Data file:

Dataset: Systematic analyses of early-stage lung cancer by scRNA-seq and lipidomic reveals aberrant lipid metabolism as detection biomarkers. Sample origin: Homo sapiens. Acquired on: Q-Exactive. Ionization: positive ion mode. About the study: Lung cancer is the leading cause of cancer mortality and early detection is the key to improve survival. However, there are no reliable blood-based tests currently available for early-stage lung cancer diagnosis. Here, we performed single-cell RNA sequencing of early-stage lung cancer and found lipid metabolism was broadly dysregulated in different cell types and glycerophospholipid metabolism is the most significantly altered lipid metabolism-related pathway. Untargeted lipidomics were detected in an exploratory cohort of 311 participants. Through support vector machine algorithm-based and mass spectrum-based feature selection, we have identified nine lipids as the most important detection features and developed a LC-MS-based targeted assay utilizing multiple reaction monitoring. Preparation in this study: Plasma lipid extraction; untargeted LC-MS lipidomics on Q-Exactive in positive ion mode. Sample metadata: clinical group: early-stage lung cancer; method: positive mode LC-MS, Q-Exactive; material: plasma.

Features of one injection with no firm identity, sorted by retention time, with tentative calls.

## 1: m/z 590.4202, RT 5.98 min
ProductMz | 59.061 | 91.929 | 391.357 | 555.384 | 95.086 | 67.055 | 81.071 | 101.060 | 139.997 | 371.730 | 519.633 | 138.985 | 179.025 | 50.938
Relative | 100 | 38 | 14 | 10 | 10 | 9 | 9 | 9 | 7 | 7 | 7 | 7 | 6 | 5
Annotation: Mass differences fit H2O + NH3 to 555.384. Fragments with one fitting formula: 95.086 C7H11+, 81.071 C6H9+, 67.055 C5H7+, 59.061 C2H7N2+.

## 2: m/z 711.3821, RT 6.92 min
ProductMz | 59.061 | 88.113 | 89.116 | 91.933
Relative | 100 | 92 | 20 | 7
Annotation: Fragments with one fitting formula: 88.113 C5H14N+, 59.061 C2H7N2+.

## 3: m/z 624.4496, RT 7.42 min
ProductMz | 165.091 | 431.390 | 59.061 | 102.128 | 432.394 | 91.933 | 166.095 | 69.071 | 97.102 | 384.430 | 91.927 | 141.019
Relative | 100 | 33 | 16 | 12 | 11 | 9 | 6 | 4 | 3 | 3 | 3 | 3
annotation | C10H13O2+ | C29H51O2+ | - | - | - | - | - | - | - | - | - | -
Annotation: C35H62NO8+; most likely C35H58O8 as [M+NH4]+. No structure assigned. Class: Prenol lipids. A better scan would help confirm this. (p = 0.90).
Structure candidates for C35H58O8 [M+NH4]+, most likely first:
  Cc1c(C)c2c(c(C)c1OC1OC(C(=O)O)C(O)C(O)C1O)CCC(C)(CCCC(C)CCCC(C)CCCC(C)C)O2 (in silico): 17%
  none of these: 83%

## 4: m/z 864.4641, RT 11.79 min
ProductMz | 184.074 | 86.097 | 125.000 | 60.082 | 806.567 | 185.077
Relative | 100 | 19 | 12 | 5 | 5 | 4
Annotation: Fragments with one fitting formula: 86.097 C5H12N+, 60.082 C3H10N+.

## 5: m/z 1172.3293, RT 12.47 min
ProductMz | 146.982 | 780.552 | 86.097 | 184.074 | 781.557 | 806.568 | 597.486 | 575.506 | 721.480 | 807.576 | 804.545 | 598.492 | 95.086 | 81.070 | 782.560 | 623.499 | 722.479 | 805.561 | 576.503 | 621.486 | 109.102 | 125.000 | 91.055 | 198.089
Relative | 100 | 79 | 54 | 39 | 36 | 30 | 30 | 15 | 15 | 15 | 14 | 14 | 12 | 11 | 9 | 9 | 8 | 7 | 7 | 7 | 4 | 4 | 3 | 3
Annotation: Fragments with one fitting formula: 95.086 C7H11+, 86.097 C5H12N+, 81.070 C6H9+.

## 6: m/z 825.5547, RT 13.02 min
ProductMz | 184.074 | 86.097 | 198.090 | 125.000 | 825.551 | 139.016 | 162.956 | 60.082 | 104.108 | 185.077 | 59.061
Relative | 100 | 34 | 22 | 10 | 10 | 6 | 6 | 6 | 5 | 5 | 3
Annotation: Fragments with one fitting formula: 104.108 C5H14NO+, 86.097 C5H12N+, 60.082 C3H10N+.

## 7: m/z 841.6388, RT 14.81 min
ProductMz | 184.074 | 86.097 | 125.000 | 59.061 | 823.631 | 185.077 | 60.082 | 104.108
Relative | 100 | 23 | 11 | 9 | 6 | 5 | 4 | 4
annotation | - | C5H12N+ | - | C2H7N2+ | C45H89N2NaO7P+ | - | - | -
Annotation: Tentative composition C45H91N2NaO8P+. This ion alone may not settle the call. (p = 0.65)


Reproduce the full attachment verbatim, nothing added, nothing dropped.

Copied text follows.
Dataset: Systematic analyses of early-stage lung cancer by scRNA-seq and lipidomic reveals aberrant lipid metabolism as detection biomarkers. Sample origin: Homo sapiens. Acquired on: Q-Exactive. Ionization: positive ion mode. About the study: Lung cancer is the leading cause of cancer mortality and early detection is the key to improve survival. However, there are no reliable blood-based tests currently available for early-stage lung cancer diagnosis. Here, we performed single-cell RNA sequencing of early-stage lung cancer and found lipid metabolism was broadly dysregulated in different cell types and glycerophospholipid metabolism is the most significantly altered lipid metabolism-related pathway. Untargeted lipidomics were detected in an exploratory cohort of 311 participants. Through support vector machine algorithm-based and mass spectrum-based feature selection, we have identified nine lipids as the most important detection features and developed a LC-MS-based targeted assay utilizing multiple reaction monitoring. Preparation in this study: Plasma lipid extraction; untargeted LC-MS lipidomics on Q-Exactive in positive ion mode. Sample metadata: clinical group: early-stage lung cancer; method: positive mode LC-MS, Q-Exactive; material: plasma.

Features of one injection with no firm identity, sorted by retention time, with tentative calls.

## 1: m/z 590.4202, RT 5.98 min
ProductMz | 59.061 | 91.929 | 391.357 | 555.384 | 95.086 | 67.055 | 81.071 | 101.060 | 139.997 | 371.730 | 519.633 | 138.985 | 179.025 | 50.938
Relative | 100 | 38 | 14 | 10 | 10 | 9 | 9 | 9 | 7 | 7 | 7 | 7 | 6 | 5
Annotation: Mass differences fit H2O + NH3 to 555.384. Fragments with one fitting formula: 95.086 C7H11+, 81.071 C6H9+, 67.055 C5H7+, 59.061 C2H7N2+.

## 2: m/z 711.3821, RT 6.92 min
ProductMz | 59.061 | 88.113 | 89.116 | 91.933
Relative | 100 | 92 | 20 | 7
Annotation: Fragments with one fitting formula: 88.113 C5H14N+, 59.061 C2H7N2+.

## 3: m/z 624.4496, RT 7.42 min
ProductMz | 165.091 | 431.390 | 59.061 | 102.128 | 432.394 | 91.933 | 166.095 | 69.071 | 97.102 | 384.430 | 91.927 | 141.019
Relative | 100 | 33 | 16 | 12 | 11 | 9 | 6 | 4 | 3 | 3 | 3 | 3
annotation | C10H13O2+ | C29H51O2+ | - | - | - | - | - | - | - | - | - | -
Annotation: C35H62NO8+; most likely C35H58O8 as [M+NH4]+. No structure assigned. Class: Prenol lipids. A better scan would help confirm this. (p = 0.90).
Structure candidates for C35H58O8 [M+NH4]+, most likely first:
  Cc1c(C)c2c(c(C)c1OC1OC(C(=O)O)C(O)C(O)C1O)CCC(C)(CCCC(C)CCCC(C)CCCC(C)C)O2 (in silico): 17%
  none of these: 83%

## 4: m/z 864.4641, RT 11.79 min
ProductMz | 184.074 | 86.097 | 125.000 | 60.082 | 806.567 | 185.077
Relative | 100 | 19 | 12 | 5 | 5 | 4
Annotation: Fragments with one fitting formula: 86.097 C5H12N+, 60.082 C3H10N+.

## 5: m/z 1172.3293, RT 12.47 min
ProductMz | 146.982 | 780.552 | 86.097 | 184.074 | 781.557 | 806.568 | 597.486 | 575.506 | 721.480 | 807.576 | 804.545 | 598.492 | 95.086 | 81.070 | 782.560 | 623.499 | 722.479 | 805.561 | 576.503 | 621.486 | 109.102 | 125.000 | 91.055 | 198.089
Relative | 100 | 79 | 54 | 39 | 36 | 30 | 30 | 15 | 15 | 15 | 14 | 14 | 12 | 11 | 9 | 9 | 8 | 7 | 7 | 7 | 4 | 4 | 3 | 3
Annotation: Fragments with one fitting formula: 95.086 C7H11+, 86.097 C5H12N+, 81.070 C6H9+.

## 6: m/z 825.5547, RT 13.02 min
ProductMz | 184.074 | 86.097 | 198.090 | 125.000 | 825.551 | 139.016 | 162.956 | 60.082 | 104.108 | 185.077 | 59.061
Relative | 100 | 34 | 22 | 10 | 10 | 6 | 6 | 6 | 5 | 5 | 3
Annotation: Fragments with one fitting formula: 104.108 C5H14NO+, 86.097 C5H12N+, 60.082 C3H10N+.

## 7: m/z 841.6388, RT 14.81 min
ProductMz | 184.074 | 86.097 | 125.000 | 59.061 | 823.631 | 185.077 | 60.082 | 104.108
Relative | 100 | 23 | 11 | 9 | 6 | 5 | 4 | 4
annotation | - | C5H12N+ | - | C2H7N2+ | C45H89N2NaO7P+ | - | - | -
Annotation: Tentative composition C45H91N2NaO8P+. This ion alone may not settle the call. (p = 0.65)